Silence requires one to be present … in the present. To find ones center. While this may sound at odds with the competitive nature of leadership I recognize the responsibility of leaders to create profitable bottom-line results. Which is as it should be. Nevertheless, a leader moves first his or her own being before a process. Listening to others, fostering trust and purpose begins with trusting ourselves. And hence, trusting ourselves must start with listening which comes from silence. Find a moment in your office or on walks to center. You’ll find it to be as I did stress relieving. This article by Mary Jo Asmus gives a few suggestions on finding our inner purpose.
“I know what your typical day is like. I’ve not only lived it, but I’ve coached leaders who have constant interruptions when we are working together. I’ve heard employees like yours talk about how their manager is distracted. Being busy is seductive, and those distractions are “busy-ness” that can take away from your ability to be the best leader you can be. Your best nearly always happens in moments of “presence.”
Being present is a necessity for all leaders that goes far beyond just physically showing up. It is, as Halpern and Lubar explain in Leadership Presence, “The ability to be completely in the moment and flexible enough to handle the unexpected.” Presence, the opposite of distraction, invokes resilience, improved relationships, motivation and inspiration. It is generated by bringing silence into your life that is generated by going inward in order to take the journey that allows you to lead with heart to be with others in the here and now.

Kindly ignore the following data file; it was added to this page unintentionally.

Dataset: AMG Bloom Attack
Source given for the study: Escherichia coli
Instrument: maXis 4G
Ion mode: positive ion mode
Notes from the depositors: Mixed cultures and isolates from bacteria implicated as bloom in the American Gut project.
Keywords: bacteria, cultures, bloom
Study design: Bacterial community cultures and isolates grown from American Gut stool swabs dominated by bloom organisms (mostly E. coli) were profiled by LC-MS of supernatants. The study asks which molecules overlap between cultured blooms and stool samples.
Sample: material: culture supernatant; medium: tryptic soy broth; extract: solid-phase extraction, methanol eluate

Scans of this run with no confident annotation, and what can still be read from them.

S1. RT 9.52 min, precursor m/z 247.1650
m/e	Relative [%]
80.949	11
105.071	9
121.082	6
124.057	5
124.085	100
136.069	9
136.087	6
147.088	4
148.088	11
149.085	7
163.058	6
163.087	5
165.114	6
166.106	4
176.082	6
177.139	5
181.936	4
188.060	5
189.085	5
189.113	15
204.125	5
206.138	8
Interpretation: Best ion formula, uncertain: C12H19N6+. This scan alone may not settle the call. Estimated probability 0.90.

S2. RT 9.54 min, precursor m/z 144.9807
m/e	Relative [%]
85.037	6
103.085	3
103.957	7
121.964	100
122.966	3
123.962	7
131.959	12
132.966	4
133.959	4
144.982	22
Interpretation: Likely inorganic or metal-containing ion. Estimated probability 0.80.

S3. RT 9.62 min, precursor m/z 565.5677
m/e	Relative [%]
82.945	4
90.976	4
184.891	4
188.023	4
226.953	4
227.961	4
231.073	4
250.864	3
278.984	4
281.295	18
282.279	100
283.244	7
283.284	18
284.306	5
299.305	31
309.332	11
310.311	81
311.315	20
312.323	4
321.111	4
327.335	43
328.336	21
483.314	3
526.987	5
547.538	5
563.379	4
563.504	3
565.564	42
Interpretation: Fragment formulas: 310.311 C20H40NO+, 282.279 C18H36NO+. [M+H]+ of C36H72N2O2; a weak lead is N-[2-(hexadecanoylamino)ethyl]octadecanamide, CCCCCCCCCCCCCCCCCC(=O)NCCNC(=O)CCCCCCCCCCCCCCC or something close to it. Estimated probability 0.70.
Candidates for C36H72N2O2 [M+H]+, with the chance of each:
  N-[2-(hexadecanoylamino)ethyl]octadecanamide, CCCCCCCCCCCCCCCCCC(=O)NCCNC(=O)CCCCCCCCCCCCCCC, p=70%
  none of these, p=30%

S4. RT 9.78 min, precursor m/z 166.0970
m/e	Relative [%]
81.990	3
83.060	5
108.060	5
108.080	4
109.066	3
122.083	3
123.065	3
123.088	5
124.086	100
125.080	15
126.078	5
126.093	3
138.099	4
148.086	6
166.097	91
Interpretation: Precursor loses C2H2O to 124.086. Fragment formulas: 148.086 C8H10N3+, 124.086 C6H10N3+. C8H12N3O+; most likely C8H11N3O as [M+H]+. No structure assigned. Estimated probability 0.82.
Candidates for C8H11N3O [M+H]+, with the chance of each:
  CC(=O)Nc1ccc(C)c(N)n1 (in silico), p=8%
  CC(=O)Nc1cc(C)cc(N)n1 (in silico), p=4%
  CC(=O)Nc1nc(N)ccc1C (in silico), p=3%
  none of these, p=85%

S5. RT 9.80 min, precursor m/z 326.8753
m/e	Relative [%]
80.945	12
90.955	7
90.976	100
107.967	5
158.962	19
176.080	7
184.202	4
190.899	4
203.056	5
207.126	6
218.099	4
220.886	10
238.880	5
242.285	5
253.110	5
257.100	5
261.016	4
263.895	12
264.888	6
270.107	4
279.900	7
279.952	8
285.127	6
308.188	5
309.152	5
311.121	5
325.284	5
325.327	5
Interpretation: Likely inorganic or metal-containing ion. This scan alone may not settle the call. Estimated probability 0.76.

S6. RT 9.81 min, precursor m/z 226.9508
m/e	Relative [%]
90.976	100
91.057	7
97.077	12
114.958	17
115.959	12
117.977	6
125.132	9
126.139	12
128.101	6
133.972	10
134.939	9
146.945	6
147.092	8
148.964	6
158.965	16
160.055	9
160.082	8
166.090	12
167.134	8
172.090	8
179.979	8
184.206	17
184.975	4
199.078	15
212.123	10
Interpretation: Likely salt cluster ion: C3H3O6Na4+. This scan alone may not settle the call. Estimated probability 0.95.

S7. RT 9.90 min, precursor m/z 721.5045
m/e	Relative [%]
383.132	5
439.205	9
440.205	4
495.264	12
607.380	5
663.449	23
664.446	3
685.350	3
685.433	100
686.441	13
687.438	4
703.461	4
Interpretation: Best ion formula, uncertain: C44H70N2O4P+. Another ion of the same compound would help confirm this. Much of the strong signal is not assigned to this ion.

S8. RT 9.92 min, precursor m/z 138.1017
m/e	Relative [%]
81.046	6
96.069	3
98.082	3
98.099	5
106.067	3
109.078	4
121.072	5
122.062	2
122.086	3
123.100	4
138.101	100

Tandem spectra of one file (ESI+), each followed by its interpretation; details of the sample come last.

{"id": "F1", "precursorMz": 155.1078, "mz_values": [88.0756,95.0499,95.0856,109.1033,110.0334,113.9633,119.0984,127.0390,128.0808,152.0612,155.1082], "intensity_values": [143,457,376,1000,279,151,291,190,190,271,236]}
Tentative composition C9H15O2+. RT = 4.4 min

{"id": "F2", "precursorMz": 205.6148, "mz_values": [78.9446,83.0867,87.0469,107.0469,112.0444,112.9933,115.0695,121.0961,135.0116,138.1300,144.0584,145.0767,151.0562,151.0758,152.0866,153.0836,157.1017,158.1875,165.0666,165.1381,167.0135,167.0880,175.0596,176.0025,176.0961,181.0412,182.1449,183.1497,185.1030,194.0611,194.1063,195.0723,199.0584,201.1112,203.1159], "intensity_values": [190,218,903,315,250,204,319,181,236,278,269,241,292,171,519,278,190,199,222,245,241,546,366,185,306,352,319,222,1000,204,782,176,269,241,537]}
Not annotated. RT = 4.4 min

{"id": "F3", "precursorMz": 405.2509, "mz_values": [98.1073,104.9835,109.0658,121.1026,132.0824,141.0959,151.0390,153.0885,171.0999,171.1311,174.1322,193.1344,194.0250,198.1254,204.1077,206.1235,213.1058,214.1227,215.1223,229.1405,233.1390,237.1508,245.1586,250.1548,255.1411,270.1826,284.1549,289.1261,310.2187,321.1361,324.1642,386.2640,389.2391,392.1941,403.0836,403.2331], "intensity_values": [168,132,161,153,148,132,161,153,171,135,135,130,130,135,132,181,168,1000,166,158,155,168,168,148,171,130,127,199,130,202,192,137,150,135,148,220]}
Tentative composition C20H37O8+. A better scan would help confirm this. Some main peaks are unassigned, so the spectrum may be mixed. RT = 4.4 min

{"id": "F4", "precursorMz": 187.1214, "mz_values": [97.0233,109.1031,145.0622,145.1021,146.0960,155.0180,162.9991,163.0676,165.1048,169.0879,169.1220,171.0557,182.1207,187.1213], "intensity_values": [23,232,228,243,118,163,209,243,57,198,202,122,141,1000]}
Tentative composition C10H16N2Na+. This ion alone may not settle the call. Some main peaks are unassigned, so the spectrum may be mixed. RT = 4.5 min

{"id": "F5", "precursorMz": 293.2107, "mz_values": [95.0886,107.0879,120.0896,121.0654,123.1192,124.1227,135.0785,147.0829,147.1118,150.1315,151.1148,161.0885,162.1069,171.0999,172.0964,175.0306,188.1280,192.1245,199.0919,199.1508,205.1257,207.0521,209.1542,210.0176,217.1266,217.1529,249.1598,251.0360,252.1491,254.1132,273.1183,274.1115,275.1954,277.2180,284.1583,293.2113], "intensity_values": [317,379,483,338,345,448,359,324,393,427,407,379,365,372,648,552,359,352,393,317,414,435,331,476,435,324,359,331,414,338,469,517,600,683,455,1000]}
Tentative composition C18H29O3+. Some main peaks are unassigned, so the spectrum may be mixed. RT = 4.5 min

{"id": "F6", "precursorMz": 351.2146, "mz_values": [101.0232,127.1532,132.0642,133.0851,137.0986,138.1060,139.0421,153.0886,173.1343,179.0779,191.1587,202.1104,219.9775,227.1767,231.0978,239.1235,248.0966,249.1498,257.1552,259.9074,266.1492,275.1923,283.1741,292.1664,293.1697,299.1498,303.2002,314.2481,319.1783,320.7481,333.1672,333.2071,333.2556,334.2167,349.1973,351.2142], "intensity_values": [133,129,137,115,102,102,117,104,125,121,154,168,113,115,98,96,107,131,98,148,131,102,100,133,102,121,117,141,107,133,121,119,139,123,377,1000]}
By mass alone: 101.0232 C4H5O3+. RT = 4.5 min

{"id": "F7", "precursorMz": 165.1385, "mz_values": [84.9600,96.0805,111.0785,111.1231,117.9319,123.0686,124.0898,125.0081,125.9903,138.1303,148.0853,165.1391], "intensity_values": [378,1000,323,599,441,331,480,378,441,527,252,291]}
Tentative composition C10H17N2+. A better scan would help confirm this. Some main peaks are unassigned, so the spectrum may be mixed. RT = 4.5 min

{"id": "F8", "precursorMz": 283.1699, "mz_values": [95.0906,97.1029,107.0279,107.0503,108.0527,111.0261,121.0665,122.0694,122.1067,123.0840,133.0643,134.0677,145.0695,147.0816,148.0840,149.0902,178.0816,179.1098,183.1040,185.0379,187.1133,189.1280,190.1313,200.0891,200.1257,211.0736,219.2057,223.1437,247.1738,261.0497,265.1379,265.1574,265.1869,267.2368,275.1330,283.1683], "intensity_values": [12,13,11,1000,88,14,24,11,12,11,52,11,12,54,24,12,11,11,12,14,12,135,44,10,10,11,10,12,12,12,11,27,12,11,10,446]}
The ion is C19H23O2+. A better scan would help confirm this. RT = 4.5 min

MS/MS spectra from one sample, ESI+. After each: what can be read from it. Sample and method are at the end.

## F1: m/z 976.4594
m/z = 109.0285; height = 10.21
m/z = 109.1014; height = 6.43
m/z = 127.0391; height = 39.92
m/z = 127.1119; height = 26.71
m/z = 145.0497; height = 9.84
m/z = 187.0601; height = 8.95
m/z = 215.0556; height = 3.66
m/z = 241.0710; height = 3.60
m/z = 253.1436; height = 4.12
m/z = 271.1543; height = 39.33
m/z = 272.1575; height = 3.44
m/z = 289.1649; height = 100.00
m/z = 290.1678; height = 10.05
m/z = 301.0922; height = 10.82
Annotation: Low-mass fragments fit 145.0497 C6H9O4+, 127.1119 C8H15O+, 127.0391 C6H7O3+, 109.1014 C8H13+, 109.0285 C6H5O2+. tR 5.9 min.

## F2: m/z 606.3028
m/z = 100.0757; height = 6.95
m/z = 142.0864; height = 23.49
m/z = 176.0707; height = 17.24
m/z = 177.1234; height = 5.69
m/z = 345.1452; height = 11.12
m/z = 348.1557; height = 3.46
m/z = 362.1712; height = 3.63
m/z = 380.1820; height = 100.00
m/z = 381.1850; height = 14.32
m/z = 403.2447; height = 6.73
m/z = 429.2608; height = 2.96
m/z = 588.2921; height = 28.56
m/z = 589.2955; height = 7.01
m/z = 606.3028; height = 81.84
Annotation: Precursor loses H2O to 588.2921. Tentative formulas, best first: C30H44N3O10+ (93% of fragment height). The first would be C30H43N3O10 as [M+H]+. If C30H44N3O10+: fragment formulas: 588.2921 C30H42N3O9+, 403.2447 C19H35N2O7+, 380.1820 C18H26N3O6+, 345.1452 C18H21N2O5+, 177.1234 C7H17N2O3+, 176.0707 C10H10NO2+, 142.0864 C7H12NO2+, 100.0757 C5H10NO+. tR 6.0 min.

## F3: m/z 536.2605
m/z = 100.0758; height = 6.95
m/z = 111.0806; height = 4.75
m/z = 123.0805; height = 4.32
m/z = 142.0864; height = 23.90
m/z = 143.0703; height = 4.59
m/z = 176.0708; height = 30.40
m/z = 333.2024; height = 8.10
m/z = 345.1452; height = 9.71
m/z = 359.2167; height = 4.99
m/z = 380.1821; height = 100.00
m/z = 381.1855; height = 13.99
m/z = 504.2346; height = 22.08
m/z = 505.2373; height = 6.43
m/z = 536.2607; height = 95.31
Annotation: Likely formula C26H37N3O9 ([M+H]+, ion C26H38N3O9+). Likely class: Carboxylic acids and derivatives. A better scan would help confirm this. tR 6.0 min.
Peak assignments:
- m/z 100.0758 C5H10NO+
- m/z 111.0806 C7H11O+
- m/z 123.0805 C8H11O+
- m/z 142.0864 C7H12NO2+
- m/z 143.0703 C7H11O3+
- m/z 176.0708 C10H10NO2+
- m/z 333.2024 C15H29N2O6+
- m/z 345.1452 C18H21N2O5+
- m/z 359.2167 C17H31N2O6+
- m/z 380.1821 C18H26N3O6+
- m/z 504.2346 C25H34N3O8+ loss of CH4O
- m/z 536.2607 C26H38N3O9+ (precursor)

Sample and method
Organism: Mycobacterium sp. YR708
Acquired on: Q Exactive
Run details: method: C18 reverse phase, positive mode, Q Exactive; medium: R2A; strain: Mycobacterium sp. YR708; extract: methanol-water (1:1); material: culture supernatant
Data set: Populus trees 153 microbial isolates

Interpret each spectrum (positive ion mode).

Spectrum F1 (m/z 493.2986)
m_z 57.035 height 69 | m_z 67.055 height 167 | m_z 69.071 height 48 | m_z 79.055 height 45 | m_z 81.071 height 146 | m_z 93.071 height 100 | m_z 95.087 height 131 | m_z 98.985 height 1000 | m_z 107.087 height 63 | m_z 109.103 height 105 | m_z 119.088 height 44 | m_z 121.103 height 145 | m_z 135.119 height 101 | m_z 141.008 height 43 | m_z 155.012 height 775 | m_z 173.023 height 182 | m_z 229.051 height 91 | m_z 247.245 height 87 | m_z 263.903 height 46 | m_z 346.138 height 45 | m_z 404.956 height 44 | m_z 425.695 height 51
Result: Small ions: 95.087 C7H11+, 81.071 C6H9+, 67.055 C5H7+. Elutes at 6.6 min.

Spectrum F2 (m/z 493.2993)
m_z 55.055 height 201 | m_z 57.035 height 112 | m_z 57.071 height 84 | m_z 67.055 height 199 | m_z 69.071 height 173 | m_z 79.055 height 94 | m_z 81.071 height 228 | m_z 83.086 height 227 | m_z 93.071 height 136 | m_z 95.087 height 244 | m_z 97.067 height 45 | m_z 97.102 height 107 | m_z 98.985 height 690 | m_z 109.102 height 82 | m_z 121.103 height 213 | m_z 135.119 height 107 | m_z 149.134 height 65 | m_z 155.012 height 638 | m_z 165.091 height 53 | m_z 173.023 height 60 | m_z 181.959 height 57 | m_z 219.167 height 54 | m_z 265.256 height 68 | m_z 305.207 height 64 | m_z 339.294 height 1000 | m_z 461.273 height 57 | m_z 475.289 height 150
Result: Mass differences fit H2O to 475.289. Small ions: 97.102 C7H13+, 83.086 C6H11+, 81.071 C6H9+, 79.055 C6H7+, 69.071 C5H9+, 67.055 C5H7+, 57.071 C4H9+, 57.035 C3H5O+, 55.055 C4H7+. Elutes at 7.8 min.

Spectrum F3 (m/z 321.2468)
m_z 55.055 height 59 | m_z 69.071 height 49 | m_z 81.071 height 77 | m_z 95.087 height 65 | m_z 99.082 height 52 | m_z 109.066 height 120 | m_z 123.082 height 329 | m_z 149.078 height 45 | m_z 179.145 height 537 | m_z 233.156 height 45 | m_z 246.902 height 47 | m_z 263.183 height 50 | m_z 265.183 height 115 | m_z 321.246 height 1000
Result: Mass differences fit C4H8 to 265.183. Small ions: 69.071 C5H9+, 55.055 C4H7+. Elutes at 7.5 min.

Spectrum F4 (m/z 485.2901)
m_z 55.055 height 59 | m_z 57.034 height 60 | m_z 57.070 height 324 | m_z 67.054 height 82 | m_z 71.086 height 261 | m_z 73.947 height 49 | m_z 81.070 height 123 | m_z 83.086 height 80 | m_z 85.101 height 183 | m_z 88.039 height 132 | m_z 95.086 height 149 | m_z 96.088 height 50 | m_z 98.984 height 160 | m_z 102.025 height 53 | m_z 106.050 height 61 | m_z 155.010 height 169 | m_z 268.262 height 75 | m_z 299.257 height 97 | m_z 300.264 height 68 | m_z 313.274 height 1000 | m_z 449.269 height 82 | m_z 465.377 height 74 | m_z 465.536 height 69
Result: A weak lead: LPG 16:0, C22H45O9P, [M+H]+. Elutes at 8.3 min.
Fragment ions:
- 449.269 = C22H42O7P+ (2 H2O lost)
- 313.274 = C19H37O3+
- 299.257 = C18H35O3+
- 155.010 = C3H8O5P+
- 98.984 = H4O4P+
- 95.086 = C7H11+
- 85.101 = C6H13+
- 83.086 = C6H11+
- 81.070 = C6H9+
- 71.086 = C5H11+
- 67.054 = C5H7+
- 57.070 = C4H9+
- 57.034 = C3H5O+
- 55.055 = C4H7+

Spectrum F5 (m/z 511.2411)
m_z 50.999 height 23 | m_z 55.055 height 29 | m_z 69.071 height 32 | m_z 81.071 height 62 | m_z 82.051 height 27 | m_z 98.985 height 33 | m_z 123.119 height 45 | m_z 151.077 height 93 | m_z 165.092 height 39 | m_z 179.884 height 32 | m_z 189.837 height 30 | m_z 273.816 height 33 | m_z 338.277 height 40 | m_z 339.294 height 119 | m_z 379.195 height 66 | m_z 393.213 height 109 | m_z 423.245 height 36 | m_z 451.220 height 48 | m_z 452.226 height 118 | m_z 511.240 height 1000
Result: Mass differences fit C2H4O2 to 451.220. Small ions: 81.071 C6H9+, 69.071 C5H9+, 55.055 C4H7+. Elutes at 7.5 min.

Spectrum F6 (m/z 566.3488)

Ultimately, effective action depends on presence. Mark Gerzon, in his book “Leading Through Conflict,” tells of a situation where a group of executives intentionally moved through silence, reflection and presence – out of passive roles into active engagement. When asked about the connection between presence and action, a senior executive commented that the team moved out of a victim mode into becoming players because “a player has a full range of choices and a victim doesn’t.”
Silence is the foundation for being present. When we bring silence into our life, we also find that we can learn to be present with greater ease.
• When have I felt most alive and fully conscious?
• When have I been most effective at leading?
• How could a disciplined practice of silence bring about a greater sense of presence in my life?
• What improvements could occur in my leadership through being more present?
• What will it take to bring a discipline of silence into my life?
• What practices that bring about silence could I try? What am I comfortable doing?”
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